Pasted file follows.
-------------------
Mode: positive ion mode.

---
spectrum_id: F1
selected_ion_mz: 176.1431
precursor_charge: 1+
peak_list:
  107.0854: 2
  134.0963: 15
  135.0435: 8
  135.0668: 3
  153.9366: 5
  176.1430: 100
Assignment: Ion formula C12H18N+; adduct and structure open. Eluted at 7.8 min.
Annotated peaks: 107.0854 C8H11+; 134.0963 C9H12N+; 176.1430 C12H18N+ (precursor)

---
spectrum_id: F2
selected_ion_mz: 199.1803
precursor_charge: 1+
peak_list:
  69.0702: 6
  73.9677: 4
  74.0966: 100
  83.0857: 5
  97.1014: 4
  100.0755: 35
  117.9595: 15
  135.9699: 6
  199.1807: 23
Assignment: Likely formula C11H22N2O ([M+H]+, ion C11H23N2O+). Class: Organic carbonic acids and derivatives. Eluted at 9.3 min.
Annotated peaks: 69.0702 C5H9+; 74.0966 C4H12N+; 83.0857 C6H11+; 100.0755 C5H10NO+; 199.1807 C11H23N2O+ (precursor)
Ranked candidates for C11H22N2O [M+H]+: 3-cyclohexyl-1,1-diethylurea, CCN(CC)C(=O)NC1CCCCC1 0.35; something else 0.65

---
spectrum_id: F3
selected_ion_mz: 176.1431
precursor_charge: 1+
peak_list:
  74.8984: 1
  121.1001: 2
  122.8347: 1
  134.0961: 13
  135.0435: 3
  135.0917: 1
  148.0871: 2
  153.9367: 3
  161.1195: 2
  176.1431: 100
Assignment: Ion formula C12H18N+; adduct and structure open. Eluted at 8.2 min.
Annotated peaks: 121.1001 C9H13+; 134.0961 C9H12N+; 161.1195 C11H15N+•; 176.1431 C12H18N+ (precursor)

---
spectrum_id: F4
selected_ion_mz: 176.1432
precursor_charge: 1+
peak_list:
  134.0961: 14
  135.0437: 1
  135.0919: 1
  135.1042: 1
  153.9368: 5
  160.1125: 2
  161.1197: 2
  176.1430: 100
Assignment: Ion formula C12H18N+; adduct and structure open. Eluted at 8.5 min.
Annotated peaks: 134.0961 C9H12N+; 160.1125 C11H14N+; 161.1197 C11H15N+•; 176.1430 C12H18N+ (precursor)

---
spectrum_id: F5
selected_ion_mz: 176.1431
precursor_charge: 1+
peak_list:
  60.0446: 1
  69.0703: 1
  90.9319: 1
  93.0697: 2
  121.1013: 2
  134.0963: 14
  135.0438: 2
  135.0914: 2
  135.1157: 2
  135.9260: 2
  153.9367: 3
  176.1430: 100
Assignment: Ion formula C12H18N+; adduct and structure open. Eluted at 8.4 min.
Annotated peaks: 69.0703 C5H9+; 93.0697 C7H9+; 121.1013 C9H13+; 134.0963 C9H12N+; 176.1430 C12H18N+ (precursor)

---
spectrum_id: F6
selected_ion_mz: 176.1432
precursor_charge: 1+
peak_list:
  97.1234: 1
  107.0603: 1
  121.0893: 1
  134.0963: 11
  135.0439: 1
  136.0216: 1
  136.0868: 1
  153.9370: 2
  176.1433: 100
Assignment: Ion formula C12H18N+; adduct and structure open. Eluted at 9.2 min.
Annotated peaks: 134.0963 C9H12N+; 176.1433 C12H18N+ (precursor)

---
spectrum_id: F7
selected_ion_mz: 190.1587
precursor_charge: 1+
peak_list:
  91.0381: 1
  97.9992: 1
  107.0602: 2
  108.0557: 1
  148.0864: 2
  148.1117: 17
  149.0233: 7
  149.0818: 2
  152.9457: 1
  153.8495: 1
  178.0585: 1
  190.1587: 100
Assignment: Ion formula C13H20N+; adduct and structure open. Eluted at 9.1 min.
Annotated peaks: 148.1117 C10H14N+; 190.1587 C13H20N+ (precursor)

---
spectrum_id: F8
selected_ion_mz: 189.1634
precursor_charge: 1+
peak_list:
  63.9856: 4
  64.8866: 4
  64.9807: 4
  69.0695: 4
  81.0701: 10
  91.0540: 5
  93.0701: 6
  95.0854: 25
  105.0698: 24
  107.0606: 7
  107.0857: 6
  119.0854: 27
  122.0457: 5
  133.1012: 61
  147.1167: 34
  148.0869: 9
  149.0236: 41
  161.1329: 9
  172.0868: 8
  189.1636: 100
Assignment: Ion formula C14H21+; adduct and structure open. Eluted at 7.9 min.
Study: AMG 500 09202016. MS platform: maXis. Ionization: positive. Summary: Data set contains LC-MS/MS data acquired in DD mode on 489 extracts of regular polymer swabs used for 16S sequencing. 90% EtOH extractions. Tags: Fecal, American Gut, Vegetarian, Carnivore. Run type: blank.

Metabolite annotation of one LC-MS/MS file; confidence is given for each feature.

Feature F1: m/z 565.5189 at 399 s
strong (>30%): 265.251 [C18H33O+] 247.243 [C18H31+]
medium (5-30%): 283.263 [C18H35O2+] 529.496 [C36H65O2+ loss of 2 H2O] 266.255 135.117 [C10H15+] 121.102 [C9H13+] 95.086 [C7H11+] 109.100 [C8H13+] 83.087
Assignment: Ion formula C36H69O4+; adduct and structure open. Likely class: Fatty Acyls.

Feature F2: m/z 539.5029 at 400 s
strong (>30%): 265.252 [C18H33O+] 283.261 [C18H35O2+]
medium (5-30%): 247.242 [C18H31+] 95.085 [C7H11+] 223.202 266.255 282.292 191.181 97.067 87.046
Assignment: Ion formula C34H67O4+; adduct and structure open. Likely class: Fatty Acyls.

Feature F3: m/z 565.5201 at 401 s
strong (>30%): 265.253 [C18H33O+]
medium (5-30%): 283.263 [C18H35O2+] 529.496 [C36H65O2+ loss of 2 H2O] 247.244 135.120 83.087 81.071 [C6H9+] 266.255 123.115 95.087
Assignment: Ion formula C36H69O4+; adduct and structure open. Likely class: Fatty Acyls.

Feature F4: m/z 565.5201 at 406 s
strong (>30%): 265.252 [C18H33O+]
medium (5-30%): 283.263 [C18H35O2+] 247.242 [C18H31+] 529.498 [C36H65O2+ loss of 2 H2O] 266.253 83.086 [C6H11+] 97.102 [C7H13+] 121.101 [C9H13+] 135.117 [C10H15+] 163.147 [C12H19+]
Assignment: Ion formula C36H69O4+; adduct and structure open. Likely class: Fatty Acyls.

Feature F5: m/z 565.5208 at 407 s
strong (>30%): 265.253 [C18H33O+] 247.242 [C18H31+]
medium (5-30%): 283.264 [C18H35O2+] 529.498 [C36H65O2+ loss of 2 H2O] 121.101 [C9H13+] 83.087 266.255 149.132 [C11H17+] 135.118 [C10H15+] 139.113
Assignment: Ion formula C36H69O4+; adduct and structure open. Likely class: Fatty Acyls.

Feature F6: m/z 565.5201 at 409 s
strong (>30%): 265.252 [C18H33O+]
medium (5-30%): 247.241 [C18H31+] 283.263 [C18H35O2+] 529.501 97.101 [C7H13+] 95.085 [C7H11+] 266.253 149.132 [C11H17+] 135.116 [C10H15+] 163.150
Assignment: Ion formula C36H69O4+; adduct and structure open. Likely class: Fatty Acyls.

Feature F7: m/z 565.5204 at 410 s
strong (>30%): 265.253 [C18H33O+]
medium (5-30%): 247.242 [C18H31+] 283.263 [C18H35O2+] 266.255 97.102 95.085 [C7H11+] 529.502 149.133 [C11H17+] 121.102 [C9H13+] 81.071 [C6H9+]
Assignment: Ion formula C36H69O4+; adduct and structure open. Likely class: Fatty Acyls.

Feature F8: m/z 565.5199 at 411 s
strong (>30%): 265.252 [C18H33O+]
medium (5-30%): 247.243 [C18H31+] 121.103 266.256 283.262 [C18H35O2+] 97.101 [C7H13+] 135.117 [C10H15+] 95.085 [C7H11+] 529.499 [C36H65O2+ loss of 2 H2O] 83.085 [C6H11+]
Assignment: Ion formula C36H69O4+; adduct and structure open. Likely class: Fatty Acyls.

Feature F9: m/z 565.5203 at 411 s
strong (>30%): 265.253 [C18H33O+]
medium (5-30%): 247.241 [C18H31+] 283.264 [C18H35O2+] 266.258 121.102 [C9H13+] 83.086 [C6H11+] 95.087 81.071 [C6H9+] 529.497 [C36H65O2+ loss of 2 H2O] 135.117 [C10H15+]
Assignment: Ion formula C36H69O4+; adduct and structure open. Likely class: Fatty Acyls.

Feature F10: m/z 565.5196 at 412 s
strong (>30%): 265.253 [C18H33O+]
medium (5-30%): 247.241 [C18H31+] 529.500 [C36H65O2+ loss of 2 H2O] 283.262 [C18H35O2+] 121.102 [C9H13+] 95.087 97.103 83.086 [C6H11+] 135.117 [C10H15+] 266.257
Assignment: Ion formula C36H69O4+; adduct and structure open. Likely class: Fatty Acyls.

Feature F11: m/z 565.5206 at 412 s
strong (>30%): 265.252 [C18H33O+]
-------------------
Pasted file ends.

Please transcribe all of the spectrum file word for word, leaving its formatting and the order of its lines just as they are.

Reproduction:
Mode: positive ion mode.

---
spectrum_id: F1
selected_ion_mz: 176.1431
precursor_charge: 1+
peak_list:
  107.0854: 2
  134.0963: 15
  135.0435: 8
  135.0668: 3
  153.9366: 5
  176.1430: 100
Assignment: Ion formula C12H18N+; adduct and structure open. Eluted at 7.8 min.
Annotated peaks: 107.0854 C8H11+; 134.0963 C9H12N+; 176.1430 C12H18N+ (precursor)

---
spectrum_id: F2
selected_ion_mz: 199.1803
precursor_charge: 1+
peak_list:
  69.0702: 6
  73.9677: 4
  74.0966: 100
  83.0857: 5
  97.1014: 4
  100.0755: 35
  117.9595: 15
  135.9699: 6
  199.1807: 23
Assignment: Likely formula C11H22N2O ([M+H]+, ion C11H23N2O+). Class: Organic carbonic acids and derivatives. Eluted at 9.3 min.
Annotated peaks: 69.0702 C5H9+; 74.0966 C4H12N+; 83.0857 C6H11+; 100.0755 C5H10NO+; 199.1807 C11H23N2O+ (precursor)
Ranked candidates for C11H22N2O [M+H]+: 3-cyclohexyl-1,1-diethylurea, CCN(CC)C(=O)NC1CCCCC1 0.35; something else 0.65

---
spectrum_id: F3
selected_ion_mz: 176.1431
precursor_charge: 1+
peak_list:
  74.8984: 1
  121.1001: 2
  122.8347: 1
  134.0961: 13
  135.0435: 3
  135.0917: 1
  148.0871: 2
  153.9367: 3
  161.1195: 2
  176.1431: 100
Assignment: Ion formula C12H18N+; adduct and structure open. Eluted at 8.2 min.
Annotated peaks: 121.1001 C9H13+; 134.0961 C9H12N+; 161.1195 C11H15N+•; 176.1431 C12H18N+ (precursor)

---
spectrum_id: F4
selected_ion_mz: 176.1432
precursor_charge: 1+
peak_list:
  134.0961: 14
  135.0437: 1
  135.0919: 1
  135.1042: 1
  153.9368: 5
  160.1125: 2
  161.1197: 2
  176.1430: 100
Assignment: Ion formula C12H18N+; adduct and structure open. Eluted at 8.5 min.
Annotated peaks: 134.0961 C9H12N+; 160.1125 C11H14N+; 161.1197 C11H15N+•; 176.1430 C12H18N+ (precursor)

---
spectrum_id: F5
selected_ion_mz: 176.1431
precursor_charge: 1+
peak_list:
  60.0446: 1
  69.0703: 1
  90.9319: 1
  93.0697: 2
  121.1013: 2
  134.0963: 14
  135.0438: 2
  135.0914: 2
  135.1157: 2
  135.9260: 2
  153.9367: 3
  176.1430: 100
Assignment: Ion formula C12H18N+; adduct and structure open. Eluted at 8.4 min.
Annotated peaks: 69.0703 C5H9+; 93.0697 C7H9+; 121.1013 C9H13+; 134.0963 C9H12N+; 176.1430 C12H18N+ (precursor)

---
spectrum_id: F6
selected_ion_mz: 176.1432
precursor_charge: 1+
peak_list:
  97.1234: 1
  107.0603: 1
  121.0893: 1
  134.0963: 11
  135.0439: 1
  136.0216: 1
  136.0868: 1
  153.9370: 2
  176.1433: 100
Assignment: Ion formula C12H18N+; adduct and structure open. Eluted at 9.2 min.
Annotated peaks: 134.0963 C9H12N+; 176.1433 C12H18N+ (precursor)

---
spectrum_id: F7
selected_ion_mz: 190.1587
precursor_charge: 1+
peak_list:
  91.0381: 1
  97.9992: 1
  107.0602: 2
  108.0557: 1
  148.0864: 2
  148.1117: 17
  149.0233: 7
  149.0818: 2
  152.9457: 1
  153.8495: 1
  178.0585: 1
  190.1587: 100
Assignment: Ion formula C13H20N+; adduct and structure open. Eluted at 9.1 min.
Annotated peaks: 148.1117 C10H14N+; 190.1587 C13H20N+ (precursor)

---
spectrum_id: F8
selected_ion_mz: 189.1634
precursor_charge: 1+
peak_list:
  63.9856: 4
  64.8866: 4
  64.9807: 4
  69.0695: 4
  81.0701: 10
  91.0540: 5
  93.0701: 6
  95.0854: 25
  105.0698: 24
  107.0606: 7
  107.0857: 6
  119.0854: 27
  122.0457: 5
  133.1012: 61
  147.1167: 34
  148.0869: 9
  149.0236: 41
  161.1329: 9
  172.0868: 8
  189.1636: 100
Assignment: Ion formula C14H21+; adduct and structure open. Eluted at 7.9 min.
Study: AMG 500 09202016. MS platform: maXis. Ionization: positive. Summary: Data set contains LC-MS/MS data acquired in DD mode on 489 extracts of regular polymer swabs used for 16S sequencing. 90% EtOH extractions. Tags: Fecal, American Gut, Vegetarian, Carnivore. Run type: blank.

Metabolite annotation of one LC-MS/MS file; confidence is given for each feature.

Feature F1: m/z 565.5189 at 399 s
strong (>30%): 265.251 [C18H33O+] 247.243 [C18H31+]
medium (5-30%): 283.263 [C18H35O2+] 529.496 [C36H65O2+ loss of 2 H2O] 266.255 135.117 [C10H15+] 121.102 [C9H13+] 95.086 [C7H11+] 109.100 [C8H13+] 83.087
Assignment: Ion formula C36H69O4+; adduct and structure open. Likely class: Fatty Acyls.

Feature F2: m/z 539.5029 at 400 s
strong (>30%): 265.252 [C18H33O+] 283.261 [C18H35O2+]
medium (5-30%): 247.242 [C18H31+] 95.085 [C7H11+] 223.202 266.255 282.292 191.181 97.067 87.046
Assignment: Ion formula C34H67O4+; adduct and structure open. Likely class: Fatty Acyls.

Feature F3: m/z 565.5201 at 401 s
strong (>30%): 265.253 [C18H33O+]
medium (5-30%): 283.263 [C18H35O2+] 529.496 [C36H65O2+ loss of 2 H2O] 247.244 135.120 83.087 81.071 [C6H9+] 266.255 123.115 95.087
Assignment: Ion formula C36H69O4+; adduct and structure open. Likely class: Fatty Acyls.

Feature F4: m/z 565.5201 at 406 s
strong (>30%): 265.252 [C18H33O+]
medium (5-30%): 283.263 [C18H35O2+] 247.242 [C18H31+] 529.498 [C36H65O2+ loss of 2 H2O] 266.253 83.086 [C6H11+] 97.102 [C7H13+] 121.101 [C9H13+] 135.117 [C10H15+] 163.147 [C12H19+]
Assignment: Ion formula C36H69O4+; adduct and structure open. Likely class: Fatty Acyls.

Feature F5: m/z 565.5208 at 407 s
strong (>30%): 265.253 [C18H33O+] 247.242 [C18H31+]
medium (5-30%): 283.264 [C18H35O2+] 529.498 [C36H65O2+ loss of 2 H2O] 121.101 [C9H13+] 83.087 266.255 149.132 [C11H17+] 135.118 [C10H15+] 139.113
Assignment: Ion formula C36H69O4+; adduct and structure open. Likely class: Fatty Acyls.

Feature F6: m/z 565.5201 at 409 s
strong (>30%): 265.252 [C18H33O+]
medium (5-30%): 247.241 [C18H31+] 283.263 [C18H35O2+] 529.501 97.101 [C7H13+] 95.085 [C7H11+] 266.253 149.132 [C11H17+] 135.116 [C10H15+] 163.150
Assignment: Ion formula C36H69O4+; adduct and structure open. Likely class: Fatty Acyls.

Feature F7: m/z 565.5204 at 410 s
strong (>30%): 265.253 [C18H33O+]
medium (5-30%): 247.242 [C18H31+] 283.263 [C18H35O2+] 266.255 97.102 95.085 [C7H11+] 529.502 149.133 [C11H17+] 121.102 [C9H13+] 81.071 [C6H9+]
Assignment: Ion formula C36H69O4+; adduct and structure open. Likely class: Fatty Acyls.

Feature F8: m/z 565.5199 at 411 s
strong (>30%): 265.252 [C18H33O+]
medium (5-30%): 247.243 [C18H31+] 121.103 266.256 283.262 [C18H35O2+] 97.101 [C7H13+] 135.117 [C10H15+] 95.085 [C7H11+] 529.499 [C36H65O2+ loss of 2 H2O] 83.085 [C6H11+]
Assignment: Ion formula C36H69O4+; adduct and structure open. Likely class: Fatty Acyls.

Feature F9: m/z 565.5203 at 411 s
strong (>30%): 265.253 [C18H33O+]
medium (5-30%): 247.241 [C18H31+] 283.264 [C18H35O2+] 266.258 121.102 [C9H13+] 83.086 [C6H11+] 95.087 81.071 [C6H9+] 529.497 [C36H65O2+ loss of 2 H2O] 135.117 [C10H15+]
Assignment: Ion formula C36H69O4+; adduct and structure open. Likely class: Fatty Acyls.

Feature F10: m/z 565.5196 at 412 s
strong (>30%): 265.253 [C18H33O+]
medium (5-30%): 247.241 [C18H31+] 529.500 [C36H65O2+ loss of 2 H2O] 283.262 [C18H35O2+] 121.102 [C9H13+] 95.087 97.103 83.086 [C6H11+] 135.117 [C10H15+] 266.257
Assignment: Ion formula C36H69O4+; adduct and structure open. Likely class: Fatty Acyls.

Feature F11: m/z 565.5206 at 412 s
strong (>30%): 265.252 [C18H33O+]